Though the Thai may look somewhat like a Siamese, this is the breed dedicated to preserving Thailand’s native pointed cat. They lack the Siamese’s extremes, but still possess an inquisitive, affectionate, and social nature, as well as the striking pointed coat. Childlike in their curiosity and devotion, it was an easy decision for breeders to make an effort to preserve this sweet-natured cat.
Immortalized in poetry the Thai, or Wichienmaat, has been cherished by the Thai people for at least 700 years. Imported to Europe in the 19th century, Western breeders sought to standardize the Thai, and to make their appearance more extreme. The breed that resulted from these changes became known as the Siamese. The breeds really diverged in appearance in the 1950s, and by the 1980s, breeders had stepped up to preserve the Thai in its native form.
Appearance / health:
The Thai is a medium to large cat, muscular, but long and lithe. The legs are medium length with moderate boning and medium sized, oval feet. The tail is long and tapering. Overall, the cat has a very balanced, moderate appearance, neither thin nor overly muscular. The head shape distinguishes it from other foreign-type breeds. It’s described as being a modified wedge with a long, flat forehead and rounded contours. The cheekbones curve inward where the muzzle begins. The muzzle is distinctly wedge-shaped, slightly long and tapering. The nose is nearly straight with a very slight slope between the eyes to just below the eyes. The nose may be straight, or slightly convex. The ears are medium in sized, with a large base and oval tips, and may be lightly furred. The almond-shaped eyes are medium-large and come in brilliant shades of blue.
The Thai is very short-coated with minimal undercoat. The fur lies smooth to the body, and has a very silky texture. The Thai is a pointed cat, with a body that is usually white to off-white. Points are present on the face, ears, feet, and tail. Points may occur in all possible point colors, and may be solid, tabby, or tortoiseshell.
Behavior / temperament:
The Thai is a very social, affectionate, and people-loving cat. They’ll greet you at the door when you get home, and they’ll follow you about the house for the rest of the evening. Inquisitive and intelligent, they like to get involved in what you’re doing. They’re described as having a bit of a sense of humor, which means you probably should too! Like the Siamese, the Thai has the gift of gab. Though not necessarily loud, these cats are chatty! They’ll particularly enjoy if you talk back.
This is also an active cat, and their curiosity will lead them to all corners of your house. They enjoy finding a high perch, and to experiment with their ability to teeter on unstable surfaces. The Thai may not be for you if you’re in the habit of collecting small, breakable things that you like to display!
While the Thai’s coat is easy to maintain, this is a cat with high emotional needs, and you shouldn’t choose one if you don’t have the time to give. They crave a close friendship with their people, and don’t like to be left alone for long periods of time. The love you give your Thai will always be returned, and if you’re looking for a steadfast friend, you’ll find it in the Thai.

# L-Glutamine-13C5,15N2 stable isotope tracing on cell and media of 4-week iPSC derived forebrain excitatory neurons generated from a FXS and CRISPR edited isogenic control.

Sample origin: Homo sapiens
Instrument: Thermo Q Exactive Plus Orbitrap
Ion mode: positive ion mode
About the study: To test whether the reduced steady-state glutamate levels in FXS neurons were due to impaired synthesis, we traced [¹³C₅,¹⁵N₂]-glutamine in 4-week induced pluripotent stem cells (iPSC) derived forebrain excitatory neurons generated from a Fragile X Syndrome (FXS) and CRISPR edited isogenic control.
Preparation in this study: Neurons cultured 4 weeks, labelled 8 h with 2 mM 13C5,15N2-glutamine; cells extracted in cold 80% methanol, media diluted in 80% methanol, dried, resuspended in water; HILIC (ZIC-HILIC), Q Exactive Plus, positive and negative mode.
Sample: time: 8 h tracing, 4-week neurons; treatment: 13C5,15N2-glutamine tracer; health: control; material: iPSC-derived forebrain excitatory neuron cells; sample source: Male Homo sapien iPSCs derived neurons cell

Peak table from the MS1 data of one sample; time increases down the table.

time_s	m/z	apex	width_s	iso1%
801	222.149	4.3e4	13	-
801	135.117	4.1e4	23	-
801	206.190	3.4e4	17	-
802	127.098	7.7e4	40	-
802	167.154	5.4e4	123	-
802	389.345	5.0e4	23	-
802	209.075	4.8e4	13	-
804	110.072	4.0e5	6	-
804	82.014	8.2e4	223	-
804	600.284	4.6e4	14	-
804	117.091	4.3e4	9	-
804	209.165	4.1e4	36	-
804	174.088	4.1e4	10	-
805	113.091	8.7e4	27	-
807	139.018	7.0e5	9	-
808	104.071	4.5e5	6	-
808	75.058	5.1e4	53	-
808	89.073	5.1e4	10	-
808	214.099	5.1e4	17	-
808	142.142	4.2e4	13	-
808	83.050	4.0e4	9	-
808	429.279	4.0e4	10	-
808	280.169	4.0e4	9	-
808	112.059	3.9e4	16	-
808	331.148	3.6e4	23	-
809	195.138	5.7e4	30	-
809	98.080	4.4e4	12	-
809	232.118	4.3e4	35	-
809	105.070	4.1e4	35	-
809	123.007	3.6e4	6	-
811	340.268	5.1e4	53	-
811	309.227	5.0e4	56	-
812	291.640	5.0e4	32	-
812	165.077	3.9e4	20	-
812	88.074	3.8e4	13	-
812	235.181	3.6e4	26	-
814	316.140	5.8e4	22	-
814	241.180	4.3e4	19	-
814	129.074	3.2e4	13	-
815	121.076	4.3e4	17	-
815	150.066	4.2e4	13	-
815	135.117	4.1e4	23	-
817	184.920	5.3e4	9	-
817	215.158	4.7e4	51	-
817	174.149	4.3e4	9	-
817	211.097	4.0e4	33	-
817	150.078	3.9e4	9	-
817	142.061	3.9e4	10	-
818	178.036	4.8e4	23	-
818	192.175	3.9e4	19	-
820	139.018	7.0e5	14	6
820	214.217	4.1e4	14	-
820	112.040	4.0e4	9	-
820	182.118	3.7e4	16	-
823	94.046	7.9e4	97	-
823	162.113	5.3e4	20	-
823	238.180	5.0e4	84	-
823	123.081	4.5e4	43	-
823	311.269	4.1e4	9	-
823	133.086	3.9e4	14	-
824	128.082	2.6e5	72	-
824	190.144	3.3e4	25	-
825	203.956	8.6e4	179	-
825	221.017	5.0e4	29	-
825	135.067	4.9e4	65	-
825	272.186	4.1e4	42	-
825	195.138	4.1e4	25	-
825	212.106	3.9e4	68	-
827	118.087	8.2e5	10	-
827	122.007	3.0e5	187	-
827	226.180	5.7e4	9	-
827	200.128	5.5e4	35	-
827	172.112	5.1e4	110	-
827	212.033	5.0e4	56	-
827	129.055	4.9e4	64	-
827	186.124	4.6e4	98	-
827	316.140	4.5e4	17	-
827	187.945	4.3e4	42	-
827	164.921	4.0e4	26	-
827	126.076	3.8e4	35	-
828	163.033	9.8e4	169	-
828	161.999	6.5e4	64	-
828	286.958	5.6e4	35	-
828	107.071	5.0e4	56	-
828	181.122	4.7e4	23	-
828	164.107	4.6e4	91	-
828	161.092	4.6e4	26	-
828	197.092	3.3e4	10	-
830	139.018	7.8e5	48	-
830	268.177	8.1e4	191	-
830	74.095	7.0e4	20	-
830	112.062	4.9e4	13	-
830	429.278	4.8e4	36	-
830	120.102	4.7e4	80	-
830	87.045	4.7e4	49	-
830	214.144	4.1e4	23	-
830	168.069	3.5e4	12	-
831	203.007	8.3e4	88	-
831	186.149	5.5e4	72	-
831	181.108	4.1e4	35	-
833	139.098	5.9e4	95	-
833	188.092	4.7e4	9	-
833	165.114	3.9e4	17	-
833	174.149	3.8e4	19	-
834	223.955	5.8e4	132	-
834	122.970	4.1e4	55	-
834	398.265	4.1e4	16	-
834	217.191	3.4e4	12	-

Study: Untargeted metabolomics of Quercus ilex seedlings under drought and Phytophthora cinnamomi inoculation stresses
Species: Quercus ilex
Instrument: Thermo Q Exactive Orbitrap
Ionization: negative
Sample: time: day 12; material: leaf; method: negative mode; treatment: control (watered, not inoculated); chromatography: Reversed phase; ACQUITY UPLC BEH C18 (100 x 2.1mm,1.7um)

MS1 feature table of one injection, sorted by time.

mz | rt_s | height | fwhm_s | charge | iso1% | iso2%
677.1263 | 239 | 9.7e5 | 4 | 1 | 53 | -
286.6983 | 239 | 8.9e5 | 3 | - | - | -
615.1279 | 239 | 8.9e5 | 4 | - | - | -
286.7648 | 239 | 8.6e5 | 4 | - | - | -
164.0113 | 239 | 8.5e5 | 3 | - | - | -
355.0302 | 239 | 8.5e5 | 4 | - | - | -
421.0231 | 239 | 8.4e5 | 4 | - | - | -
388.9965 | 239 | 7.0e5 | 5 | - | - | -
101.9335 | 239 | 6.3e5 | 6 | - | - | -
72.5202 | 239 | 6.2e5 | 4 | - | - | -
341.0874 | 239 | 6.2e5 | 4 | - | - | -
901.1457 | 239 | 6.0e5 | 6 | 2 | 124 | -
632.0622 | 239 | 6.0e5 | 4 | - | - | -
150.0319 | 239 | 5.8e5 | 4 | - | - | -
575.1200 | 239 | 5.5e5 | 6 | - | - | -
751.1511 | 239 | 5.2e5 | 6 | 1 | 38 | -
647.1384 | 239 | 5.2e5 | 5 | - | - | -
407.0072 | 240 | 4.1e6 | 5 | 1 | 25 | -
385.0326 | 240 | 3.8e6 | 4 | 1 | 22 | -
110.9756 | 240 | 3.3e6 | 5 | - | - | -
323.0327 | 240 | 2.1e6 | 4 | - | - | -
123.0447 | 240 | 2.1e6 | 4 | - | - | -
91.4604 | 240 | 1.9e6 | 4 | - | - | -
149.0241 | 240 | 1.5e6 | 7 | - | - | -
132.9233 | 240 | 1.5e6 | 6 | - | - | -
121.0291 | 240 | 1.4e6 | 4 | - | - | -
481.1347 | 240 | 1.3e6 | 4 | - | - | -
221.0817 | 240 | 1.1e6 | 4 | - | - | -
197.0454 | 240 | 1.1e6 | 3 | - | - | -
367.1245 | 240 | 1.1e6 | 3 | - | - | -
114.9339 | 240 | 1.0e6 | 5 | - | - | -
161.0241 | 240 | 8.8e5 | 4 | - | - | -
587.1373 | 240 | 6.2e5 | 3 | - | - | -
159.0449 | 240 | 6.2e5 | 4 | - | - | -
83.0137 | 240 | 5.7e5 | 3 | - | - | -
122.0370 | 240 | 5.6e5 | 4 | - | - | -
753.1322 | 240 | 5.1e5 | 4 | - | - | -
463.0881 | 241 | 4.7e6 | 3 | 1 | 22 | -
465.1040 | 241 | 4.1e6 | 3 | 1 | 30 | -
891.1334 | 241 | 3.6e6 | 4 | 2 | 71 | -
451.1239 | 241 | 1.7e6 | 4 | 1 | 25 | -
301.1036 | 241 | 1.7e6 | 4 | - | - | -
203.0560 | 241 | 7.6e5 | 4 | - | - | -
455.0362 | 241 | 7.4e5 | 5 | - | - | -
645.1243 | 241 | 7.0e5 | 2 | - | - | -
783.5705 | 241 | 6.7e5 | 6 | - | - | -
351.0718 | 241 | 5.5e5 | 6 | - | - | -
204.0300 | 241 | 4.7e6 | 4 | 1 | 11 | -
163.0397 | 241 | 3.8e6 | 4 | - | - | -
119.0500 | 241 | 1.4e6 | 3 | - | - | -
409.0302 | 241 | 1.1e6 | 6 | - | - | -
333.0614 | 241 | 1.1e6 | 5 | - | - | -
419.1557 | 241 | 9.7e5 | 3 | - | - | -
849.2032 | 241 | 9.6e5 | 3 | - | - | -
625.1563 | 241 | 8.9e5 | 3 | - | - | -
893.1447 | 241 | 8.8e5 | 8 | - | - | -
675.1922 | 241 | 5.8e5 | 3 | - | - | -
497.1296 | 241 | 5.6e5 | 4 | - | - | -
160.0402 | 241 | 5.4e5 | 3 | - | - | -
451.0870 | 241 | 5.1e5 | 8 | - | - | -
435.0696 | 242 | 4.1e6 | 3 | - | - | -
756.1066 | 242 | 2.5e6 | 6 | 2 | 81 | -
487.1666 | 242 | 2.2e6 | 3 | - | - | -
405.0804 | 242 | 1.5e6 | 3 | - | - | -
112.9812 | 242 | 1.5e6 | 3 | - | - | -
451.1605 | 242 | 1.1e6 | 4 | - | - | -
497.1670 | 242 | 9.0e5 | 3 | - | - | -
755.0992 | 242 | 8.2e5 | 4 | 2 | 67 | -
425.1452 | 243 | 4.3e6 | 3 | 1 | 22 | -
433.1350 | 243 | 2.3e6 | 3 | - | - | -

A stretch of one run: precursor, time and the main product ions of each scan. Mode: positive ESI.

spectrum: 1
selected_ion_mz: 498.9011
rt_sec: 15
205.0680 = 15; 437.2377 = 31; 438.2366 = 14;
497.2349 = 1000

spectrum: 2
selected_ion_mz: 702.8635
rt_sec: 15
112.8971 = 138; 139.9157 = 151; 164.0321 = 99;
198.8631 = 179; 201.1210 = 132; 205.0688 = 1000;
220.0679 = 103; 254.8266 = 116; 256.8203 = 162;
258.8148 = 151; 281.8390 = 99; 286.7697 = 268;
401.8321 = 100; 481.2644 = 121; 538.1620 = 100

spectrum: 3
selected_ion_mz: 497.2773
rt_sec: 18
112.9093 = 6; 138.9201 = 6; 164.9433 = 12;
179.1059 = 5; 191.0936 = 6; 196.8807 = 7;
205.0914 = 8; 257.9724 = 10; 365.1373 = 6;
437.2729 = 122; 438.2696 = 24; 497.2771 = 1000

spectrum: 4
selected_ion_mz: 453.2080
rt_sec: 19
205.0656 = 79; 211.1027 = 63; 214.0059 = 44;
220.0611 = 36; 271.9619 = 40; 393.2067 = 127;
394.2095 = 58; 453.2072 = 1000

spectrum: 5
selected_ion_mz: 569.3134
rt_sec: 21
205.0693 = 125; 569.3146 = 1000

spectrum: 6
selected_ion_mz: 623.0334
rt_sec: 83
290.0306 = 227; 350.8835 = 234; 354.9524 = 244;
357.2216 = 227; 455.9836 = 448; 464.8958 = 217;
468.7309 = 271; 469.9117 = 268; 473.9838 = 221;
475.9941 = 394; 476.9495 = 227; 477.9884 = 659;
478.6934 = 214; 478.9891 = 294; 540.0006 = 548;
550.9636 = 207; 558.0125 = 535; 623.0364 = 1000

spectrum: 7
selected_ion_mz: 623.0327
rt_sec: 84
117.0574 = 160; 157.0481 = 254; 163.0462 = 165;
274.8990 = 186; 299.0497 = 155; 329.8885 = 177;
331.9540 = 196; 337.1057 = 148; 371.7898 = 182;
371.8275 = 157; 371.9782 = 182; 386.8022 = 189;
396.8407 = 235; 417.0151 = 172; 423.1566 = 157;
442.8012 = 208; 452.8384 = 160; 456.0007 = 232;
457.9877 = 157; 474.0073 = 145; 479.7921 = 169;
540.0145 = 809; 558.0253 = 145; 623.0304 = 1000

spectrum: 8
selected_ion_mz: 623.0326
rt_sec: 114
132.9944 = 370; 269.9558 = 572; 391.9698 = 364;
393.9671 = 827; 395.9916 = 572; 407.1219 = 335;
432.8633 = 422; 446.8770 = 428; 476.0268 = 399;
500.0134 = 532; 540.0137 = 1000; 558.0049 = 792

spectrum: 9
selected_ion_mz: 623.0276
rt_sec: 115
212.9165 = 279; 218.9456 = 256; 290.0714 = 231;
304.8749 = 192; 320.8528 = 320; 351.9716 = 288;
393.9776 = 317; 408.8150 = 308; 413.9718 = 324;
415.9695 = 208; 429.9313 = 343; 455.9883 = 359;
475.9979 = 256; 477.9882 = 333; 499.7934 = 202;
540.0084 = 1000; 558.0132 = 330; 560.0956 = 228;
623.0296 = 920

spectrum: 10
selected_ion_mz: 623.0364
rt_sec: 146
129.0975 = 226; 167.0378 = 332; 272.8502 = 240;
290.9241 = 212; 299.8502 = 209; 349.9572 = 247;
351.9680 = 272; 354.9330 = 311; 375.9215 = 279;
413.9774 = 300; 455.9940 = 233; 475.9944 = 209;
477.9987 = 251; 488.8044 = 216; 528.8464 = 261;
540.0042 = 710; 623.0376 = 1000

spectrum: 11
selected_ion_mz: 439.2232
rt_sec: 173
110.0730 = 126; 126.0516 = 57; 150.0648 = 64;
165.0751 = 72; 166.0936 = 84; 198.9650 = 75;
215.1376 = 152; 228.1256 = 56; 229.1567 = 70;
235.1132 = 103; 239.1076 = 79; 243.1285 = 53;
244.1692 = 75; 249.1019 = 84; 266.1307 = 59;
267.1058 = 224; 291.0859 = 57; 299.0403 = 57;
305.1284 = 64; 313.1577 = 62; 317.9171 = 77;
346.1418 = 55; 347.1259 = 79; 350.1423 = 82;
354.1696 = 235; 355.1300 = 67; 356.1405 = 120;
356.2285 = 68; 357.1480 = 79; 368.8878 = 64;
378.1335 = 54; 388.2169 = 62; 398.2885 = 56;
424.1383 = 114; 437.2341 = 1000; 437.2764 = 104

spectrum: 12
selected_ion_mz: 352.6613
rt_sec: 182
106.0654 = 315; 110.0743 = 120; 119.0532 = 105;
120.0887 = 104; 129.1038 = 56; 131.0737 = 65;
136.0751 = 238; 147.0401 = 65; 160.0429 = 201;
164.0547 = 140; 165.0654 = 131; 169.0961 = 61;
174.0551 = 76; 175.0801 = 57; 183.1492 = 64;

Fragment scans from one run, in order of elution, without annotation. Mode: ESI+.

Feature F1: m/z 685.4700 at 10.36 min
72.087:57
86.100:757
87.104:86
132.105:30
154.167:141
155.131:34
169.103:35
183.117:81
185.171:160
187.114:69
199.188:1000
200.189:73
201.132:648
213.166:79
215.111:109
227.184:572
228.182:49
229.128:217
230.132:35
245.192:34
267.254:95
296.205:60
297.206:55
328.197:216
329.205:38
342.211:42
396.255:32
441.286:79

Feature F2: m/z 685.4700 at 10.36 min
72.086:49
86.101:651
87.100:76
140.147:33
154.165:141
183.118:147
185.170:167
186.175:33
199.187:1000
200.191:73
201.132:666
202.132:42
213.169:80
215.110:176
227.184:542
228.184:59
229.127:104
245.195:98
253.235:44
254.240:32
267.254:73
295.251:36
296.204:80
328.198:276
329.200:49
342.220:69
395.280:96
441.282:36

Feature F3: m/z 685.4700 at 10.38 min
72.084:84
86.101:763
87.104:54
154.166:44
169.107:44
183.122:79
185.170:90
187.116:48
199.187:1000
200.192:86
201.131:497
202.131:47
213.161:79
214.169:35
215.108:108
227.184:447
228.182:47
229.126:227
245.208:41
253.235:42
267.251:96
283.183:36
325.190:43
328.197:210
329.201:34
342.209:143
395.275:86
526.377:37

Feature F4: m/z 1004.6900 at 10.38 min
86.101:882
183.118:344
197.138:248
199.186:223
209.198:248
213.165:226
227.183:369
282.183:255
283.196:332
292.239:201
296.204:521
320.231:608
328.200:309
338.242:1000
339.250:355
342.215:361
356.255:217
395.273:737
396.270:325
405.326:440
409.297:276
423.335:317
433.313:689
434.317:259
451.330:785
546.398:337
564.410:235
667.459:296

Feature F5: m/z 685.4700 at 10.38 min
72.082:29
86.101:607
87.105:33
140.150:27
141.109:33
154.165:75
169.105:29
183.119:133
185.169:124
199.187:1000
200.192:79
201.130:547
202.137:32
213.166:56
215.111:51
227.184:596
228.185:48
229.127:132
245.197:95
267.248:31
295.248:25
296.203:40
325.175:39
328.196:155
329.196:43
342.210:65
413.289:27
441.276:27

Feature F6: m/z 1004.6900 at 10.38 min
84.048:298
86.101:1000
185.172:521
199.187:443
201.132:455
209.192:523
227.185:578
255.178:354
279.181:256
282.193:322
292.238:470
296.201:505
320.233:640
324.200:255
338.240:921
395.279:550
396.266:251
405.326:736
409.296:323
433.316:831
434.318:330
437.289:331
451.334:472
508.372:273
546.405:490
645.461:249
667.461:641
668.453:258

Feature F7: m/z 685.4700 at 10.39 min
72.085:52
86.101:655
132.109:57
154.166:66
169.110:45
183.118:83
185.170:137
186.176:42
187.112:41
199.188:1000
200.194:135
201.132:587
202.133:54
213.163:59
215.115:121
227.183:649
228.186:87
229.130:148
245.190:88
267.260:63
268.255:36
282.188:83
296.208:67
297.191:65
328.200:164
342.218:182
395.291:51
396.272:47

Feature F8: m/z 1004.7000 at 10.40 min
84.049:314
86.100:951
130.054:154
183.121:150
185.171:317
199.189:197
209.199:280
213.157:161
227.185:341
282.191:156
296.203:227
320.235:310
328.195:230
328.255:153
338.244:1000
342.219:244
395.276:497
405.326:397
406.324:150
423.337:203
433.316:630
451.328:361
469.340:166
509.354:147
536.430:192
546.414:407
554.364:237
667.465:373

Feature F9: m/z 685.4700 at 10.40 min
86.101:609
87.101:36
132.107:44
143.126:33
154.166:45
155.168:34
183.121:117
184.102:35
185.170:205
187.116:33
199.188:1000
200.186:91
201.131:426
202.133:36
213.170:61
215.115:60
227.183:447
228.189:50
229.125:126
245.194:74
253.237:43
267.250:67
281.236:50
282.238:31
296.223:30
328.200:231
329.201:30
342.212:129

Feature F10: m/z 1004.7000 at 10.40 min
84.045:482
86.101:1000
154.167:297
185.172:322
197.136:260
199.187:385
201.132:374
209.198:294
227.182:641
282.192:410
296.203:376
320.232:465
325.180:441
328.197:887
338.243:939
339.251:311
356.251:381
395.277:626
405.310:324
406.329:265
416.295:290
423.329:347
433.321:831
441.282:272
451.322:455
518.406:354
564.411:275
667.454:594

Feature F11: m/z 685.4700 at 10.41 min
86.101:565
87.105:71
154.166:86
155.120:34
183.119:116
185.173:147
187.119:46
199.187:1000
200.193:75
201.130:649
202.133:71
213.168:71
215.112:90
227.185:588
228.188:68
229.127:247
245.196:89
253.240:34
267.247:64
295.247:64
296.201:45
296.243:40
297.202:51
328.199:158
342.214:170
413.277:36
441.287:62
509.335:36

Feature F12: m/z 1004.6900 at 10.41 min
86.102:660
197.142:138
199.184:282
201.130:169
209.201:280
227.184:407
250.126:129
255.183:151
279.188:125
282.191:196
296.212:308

Great diet to prevent and treat bladder stones
I highly recommend Hill's Prescription Diet c/d wet food for treatment and prevention of bladder stones. Bladder stones in cats are predominantly composed of either struvite or oxalate minerals. They can be very irritating and lead to pain while urinating, obstruction, blood in the urine, and infection. The c/d diet is formulated to alter the bladder environment to make it unfavorable for stone formation. C/d also comes as a dry kibble. The wet version is recommended because the extra moisture helps to dilute the urine, which reduces inflammation and pain. Oxalate stones always require surgical removal. After surgery, Hill's c/d diet can be used to prevent recurrence. Struvite stones may also be surgically removed, but can also be dissolved without surgery if the cat is placed on a strict c/d diet. Once the stone is dissolved, the c/d diet should be continued to prevent recurrence. The c/d diet is very safe. If you have multiple cats, it is usually okay for all cats to eat this diet. It is only available with a prescription from a vet and is somewhat expensive. In the end it will save money by greatly reducing the chance of bladder stone recurrence. .
From M Teiber DVM 58 days ago
A Moriarty in the Family
A relative gave me a half feral kitten he found by the road. I really didn't know what I signed up for when I adopted Fu Jin. He is probably the most intelligent cat I have ever owned, which in this case was unfortunate as he caused trouble in my household and outsmarted me with embarrassing ease.
Fu Jin was fearless, even as a small kitten, and quickly became the dominant animal among my pets. He watched me restrain another cat by the scruff once, and copied that by gripping her scruff in his teeth when they disagreed. He got into the pantry to raid the bag of cat food many times, including once when I padlocked the door. I eventually discovered he had knocked loose a board at the back and would squeeze in through the tiny gap. He was easy to litter box train but other training failed; I eventually invested in a squirt gun with extra long range because that was the only correction he paid attention to.
Despite all of this, he had good qualities. He was very playful and inquisitive. He would open drawers to investigate their contents. Sometimes he joined me in the shower and froliced in the falling water. I've never seen a cat so confident.
I hoped he would mellow as he grew up. That didn't happen. Unfortunately he had a major conflict with one of my dogs and I needed to rehome him. The next family loved him; they wanted a beautiful and independent pet that required little care, and he was a perfect match..
From Silenie7 Apr 1 2015 2:02PM